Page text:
Java Reference
In-Depth Information
THINK TIME AND THROUGHPUT
The throughput of a test where the clients include think time can be measured in two ways. The
simplest way is for clients to sleep for a period of time between requests:
while
while (! done ) {
time = executeOperation ();
Thread . currentThread (). sleep ( 30 * 1000 );
}
In this case, the throughput is somewhat dependent on the response time. If the response time is 1
second, it means that the client will send a request every 31 seconds, which will yield a through-
put of 0.032 OPS. If the response time is 2 seconds, each client will send a request every 32
seconds, yielding a throughput of 0.031 OPS.
The other alternative is known as cycle time (rather than think time). Cycle time sets the total
time between requests to 30 seconds, so that the time the client sleeps depends on the response
time:
while
while (! done ) {
time = executeOperation ();
Thread . currentThread (). sleep ( 30 * 1000 - time );
}
This alternative yields a fixed throughput of 0.033 OPS per client regardless of the response time
(assuming the response time is always less than 30 seconds in this example).
Think times in testing tools often vary by design; they will average a particular value but use ran-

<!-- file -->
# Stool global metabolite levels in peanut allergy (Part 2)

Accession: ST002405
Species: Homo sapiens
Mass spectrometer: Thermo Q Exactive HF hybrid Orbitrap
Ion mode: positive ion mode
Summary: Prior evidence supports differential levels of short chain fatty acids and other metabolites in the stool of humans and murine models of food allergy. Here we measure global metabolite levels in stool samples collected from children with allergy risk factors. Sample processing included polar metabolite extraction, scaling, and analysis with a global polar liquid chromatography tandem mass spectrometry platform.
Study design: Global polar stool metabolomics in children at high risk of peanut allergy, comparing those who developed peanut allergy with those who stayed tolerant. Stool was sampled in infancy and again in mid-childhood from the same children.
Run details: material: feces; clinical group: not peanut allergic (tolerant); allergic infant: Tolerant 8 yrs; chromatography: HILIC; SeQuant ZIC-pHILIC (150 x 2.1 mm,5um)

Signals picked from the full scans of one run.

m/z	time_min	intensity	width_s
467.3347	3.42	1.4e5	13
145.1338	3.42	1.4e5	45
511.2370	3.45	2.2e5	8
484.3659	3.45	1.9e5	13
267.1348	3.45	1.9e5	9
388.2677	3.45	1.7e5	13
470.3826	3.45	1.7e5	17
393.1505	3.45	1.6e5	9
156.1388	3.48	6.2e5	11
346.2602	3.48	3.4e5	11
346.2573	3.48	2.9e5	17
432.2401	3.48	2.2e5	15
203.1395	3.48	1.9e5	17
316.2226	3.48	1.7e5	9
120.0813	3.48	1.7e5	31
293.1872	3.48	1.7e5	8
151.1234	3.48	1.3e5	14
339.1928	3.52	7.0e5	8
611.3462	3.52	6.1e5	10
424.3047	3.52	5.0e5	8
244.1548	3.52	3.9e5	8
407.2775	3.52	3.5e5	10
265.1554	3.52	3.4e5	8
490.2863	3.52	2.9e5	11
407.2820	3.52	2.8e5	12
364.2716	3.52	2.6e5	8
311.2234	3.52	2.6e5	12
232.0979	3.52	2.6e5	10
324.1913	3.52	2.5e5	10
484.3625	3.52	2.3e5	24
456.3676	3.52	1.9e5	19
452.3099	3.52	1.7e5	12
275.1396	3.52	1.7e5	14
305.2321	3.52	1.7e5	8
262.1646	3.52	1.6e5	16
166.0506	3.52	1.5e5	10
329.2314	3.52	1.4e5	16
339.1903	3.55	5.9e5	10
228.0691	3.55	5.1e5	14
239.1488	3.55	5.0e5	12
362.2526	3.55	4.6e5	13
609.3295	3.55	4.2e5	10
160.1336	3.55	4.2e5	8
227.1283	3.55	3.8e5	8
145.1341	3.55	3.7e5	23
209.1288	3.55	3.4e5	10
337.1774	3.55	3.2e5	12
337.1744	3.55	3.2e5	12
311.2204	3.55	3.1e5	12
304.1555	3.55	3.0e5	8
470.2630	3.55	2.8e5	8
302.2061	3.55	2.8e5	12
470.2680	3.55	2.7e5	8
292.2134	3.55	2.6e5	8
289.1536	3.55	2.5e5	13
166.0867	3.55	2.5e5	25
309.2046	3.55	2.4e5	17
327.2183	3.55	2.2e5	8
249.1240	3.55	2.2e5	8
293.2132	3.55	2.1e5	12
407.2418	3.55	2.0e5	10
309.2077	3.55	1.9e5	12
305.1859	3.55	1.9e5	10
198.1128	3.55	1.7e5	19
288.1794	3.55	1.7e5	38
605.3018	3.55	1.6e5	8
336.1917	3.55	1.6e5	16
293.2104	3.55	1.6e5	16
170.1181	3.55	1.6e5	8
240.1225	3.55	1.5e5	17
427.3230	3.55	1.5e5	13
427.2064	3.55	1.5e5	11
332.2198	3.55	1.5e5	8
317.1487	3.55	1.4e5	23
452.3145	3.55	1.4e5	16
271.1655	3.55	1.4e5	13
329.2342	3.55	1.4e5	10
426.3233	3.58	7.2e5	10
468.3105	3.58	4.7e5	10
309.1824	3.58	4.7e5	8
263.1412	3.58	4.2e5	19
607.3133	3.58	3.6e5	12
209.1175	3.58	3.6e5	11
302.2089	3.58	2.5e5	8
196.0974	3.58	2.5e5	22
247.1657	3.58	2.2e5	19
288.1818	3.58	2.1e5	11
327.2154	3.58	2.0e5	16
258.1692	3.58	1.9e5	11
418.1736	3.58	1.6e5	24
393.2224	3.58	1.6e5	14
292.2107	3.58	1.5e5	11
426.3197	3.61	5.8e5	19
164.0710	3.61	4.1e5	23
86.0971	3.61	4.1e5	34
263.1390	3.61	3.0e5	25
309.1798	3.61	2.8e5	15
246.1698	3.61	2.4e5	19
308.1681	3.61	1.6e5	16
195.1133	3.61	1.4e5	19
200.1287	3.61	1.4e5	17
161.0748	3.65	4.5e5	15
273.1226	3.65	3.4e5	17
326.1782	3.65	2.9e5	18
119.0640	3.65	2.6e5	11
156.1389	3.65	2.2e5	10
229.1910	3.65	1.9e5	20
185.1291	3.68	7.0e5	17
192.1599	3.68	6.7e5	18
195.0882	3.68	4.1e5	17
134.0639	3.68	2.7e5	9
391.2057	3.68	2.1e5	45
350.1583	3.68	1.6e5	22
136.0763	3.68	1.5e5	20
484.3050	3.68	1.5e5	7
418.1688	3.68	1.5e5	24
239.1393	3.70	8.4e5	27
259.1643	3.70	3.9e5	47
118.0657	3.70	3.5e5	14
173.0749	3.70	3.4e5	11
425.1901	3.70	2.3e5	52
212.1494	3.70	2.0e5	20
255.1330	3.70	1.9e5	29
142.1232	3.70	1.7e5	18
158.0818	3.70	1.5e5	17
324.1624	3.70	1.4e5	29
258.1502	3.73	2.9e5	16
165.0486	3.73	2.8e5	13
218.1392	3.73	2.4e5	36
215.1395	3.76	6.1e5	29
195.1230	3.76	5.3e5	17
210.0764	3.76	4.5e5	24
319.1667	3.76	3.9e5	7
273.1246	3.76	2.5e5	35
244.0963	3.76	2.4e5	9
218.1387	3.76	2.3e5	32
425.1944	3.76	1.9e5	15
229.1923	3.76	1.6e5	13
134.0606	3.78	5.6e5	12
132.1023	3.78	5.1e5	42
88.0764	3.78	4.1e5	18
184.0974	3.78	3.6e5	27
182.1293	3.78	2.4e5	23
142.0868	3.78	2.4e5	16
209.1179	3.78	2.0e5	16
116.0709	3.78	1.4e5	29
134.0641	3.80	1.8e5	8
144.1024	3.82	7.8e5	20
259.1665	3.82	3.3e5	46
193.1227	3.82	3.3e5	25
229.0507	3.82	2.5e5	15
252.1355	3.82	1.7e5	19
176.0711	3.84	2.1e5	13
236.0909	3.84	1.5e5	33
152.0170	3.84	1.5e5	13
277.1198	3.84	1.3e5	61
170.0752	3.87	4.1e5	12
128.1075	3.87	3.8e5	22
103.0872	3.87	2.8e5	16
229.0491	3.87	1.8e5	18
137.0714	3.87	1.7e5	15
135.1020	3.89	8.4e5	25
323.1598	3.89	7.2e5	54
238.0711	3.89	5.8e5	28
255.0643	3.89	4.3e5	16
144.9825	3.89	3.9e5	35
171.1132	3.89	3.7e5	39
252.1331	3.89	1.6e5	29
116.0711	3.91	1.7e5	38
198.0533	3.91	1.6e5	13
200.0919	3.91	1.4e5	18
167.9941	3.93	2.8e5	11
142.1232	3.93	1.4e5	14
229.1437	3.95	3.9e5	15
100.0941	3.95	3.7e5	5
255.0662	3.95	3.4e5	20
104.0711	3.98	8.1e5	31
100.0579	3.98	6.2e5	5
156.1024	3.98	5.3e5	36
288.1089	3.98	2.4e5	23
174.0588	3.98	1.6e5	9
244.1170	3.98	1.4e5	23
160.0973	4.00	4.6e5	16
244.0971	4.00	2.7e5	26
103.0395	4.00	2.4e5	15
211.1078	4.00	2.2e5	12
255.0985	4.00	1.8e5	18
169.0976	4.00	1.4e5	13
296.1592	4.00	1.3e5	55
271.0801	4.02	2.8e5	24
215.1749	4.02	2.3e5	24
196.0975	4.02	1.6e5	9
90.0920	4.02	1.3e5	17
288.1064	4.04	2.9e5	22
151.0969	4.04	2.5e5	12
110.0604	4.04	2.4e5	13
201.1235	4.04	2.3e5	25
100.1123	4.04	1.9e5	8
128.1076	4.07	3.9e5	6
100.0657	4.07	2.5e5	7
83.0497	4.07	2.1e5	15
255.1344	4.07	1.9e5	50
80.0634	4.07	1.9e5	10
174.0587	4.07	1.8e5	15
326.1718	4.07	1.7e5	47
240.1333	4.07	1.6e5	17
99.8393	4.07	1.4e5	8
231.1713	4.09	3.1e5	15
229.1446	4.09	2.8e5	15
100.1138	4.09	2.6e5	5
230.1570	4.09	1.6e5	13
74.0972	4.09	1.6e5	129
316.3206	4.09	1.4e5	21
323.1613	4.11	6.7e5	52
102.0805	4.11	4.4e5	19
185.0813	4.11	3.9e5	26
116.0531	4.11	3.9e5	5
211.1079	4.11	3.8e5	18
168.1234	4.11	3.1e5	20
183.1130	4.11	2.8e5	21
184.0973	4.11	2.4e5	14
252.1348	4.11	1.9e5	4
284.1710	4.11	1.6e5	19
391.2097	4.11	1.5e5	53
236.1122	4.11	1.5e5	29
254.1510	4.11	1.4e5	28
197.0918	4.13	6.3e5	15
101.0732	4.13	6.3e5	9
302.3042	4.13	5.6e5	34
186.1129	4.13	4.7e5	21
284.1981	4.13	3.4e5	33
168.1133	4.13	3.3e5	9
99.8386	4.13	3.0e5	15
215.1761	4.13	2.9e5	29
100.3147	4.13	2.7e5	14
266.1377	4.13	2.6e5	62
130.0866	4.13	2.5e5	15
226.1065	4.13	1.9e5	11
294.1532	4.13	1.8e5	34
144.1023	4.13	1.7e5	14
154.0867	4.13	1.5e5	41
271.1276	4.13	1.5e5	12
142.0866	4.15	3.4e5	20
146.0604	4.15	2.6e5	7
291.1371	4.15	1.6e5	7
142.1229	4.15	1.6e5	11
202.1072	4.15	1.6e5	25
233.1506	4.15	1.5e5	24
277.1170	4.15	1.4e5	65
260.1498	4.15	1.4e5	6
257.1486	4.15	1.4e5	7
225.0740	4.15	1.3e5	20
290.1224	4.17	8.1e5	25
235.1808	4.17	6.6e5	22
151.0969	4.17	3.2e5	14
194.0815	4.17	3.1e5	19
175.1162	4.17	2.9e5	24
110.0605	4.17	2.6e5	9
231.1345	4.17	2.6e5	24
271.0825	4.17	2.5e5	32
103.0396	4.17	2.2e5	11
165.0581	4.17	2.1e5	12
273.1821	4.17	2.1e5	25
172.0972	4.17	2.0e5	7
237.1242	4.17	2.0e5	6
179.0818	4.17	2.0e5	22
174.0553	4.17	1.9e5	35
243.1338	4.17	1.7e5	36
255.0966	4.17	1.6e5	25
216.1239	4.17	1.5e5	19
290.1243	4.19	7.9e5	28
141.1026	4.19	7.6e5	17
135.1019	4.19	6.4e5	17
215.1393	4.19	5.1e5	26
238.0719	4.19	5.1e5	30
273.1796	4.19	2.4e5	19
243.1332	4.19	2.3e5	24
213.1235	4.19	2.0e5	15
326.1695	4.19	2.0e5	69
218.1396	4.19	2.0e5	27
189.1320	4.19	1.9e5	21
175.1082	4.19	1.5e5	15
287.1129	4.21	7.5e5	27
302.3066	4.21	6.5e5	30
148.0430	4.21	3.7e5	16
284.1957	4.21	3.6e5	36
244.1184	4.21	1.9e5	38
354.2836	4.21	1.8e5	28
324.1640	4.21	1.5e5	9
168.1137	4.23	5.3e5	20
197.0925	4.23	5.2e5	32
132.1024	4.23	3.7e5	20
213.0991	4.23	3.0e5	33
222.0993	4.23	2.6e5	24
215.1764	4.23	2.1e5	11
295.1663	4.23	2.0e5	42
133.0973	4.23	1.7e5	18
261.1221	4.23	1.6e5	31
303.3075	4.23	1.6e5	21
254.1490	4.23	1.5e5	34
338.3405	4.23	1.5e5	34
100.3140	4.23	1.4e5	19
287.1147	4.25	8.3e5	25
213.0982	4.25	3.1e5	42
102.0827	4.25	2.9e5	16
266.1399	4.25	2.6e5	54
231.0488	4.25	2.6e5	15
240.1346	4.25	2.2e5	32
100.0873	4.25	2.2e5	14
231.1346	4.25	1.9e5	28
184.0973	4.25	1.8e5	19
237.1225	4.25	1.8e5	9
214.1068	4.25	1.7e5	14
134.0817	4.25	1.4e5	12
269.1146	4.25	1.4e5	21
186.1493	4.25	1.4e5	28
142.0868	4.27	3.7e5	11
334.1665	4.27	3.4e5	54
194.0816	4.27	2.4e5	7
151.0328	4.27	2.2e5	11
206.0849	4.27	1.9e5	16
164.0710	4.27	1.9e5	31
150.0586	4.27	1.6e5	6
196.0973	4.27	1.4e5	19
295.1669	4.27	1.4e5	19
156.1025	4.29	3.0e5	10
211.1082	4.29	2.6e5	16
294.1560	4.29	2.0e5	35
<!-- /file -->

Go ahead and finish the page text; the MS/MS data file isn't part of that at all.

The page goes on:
dom variation to better simulate what users do. In addition, thread scheduling is never exactly
real-time, so the actual time between the requests a client sends will vary slightly.
As a result, even when using a tool that provides a cycle time instead of a think time, the reported
throughput between runs will vary slightly. But if the throughput is far from the expected value,
something has gone wrong in the execution of the test.
There are two ways of measuring response time. Response time can be reported as an aver-
age: the individual times are added together and divided by the number of requests. Response
time can also be reported as a percentile request, for example the 90th% response time. If
90% of responses are less than 1.5 seconds and 10% of responses are greater than 1.5
seconds, then 1.5 seconds is the 90th% response time.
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